47. Luria, A. R. (1973). The working brain: An introduction to neuropsychology. New York: Basic Books.Google Scholar
  48. Menyuk, P. (1978). Linguistic problems in children with developmental dysphasia. In M. Wyke (Ed.), Developmental dysphasia (pp. 135–158). London: Academic Press.Google Scholar
  49. Naglieri, J. A., & Das, J. P. (1988). Planning-arousal-simultaneous-successive (PASS): A model for assessment. Journal of School Psychology, 26, 35–48.CrossRefGoogle Scholar
  50. Naglieri, J. A., Kamphaus, R. W., & Kaufman, A. S. (1983). The Luria-Das successive-simultaneous model applied to the WISC-R data. Journal of Psychoeducational Assessment, 1, 25–34.CrossRefGoogle Scholar
  51. Neisser, U. (1967). Cognitive Psychology. New York: Appleton-Century-Crafts.Google Scholar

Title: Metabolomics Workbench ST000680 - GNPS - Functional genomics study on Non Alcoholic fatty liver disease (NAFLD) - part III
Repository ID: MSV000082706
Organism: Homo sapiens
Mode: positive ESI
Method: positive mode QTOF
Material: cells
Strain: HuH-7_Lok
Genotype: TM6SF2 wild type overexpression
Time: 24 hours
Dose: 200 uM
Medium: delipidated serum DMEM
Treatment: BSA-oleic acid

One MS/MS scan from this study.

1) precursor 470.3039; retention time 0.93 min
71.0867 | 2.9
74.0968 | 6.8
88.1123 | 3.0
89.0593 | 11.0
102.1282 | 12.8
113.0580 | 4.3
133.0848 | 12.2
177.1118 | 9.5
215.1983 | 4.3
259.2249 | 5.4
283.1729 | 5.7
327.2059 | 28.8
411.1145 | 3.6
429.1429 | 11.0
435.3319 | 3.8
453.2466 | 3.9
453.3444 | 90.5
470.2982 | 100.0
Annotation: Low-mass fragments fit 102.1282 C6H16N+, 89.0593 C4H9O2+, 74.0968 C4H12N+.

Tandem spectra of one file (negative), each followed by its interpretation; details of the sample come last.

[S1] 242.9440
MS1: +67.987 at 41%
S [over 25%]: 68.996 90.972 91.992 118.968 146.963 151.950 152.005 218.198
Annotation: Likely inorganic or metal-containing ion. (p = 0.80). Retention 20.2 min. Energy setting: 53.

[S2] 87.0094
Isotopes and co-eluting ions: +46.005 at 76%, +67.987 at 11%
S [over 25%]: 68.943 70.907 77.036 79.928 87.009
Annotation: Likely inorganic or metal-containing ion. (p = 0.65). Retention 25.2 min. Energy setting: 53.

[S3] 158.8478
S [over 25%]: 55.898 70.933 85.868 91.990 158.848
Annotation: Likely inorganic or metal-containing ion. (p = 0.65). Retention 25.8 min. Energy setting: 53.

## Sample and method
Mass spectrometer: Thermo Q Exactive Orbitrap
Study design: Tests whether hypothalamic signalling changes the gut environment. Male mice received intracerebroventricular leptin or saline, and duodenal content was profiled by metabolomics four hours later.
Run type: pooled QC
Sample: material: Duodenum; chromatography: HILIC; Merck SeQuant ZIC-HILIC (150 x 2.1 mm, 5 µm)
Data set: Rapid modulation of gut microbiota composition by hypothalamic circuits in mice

52. Ohta, M. (1987). Cognitive disorders of infantile autism: A study employing the WISC., spatial relationship, conceptualization and gesture imitations. Journal of Autism and Developmental Disorders, 17(1), 45–62.PubMedCrossRefGoogle Scholar
  53. Ornitz, E. M. (1974). The modulation of sensory input and motor output in autistic children. Journal of Autism and Childhood Schizophreniz, 4, 197–215.CrossRefGoogle Scholar
  54. Ornitz, E. M. (1978). Neurophysiologic studies. In M. Rutter & E. Schopler (Eds.), Autism: A reappraisal of concepts and treatment (pp. 117–139). New York: Plenum Press.Google Scholar
  55. Ornitz, E. M., & Ritvo, E. R. (1968). Perceptual inconstancy in early infantile autism. Archives of General Psychiatry, 18, 76–98.PubMedCrossRefGoogle Scholar
  56. Prior, M. R., & Bradshaw, J. L. (1979). Hemispheric functioning in autistic children. Cortex, 15, 73–81.PubMedCrossRefGoogle Scholar
  57. Prior, M. R., & Chen, C. S. (1976). Short-term and serial memory in autistic, retarded, and normal children. Journal of Autism and Childhood Schizophrenia, 6, 121–131.PubMedCrossRefGoogle Scholar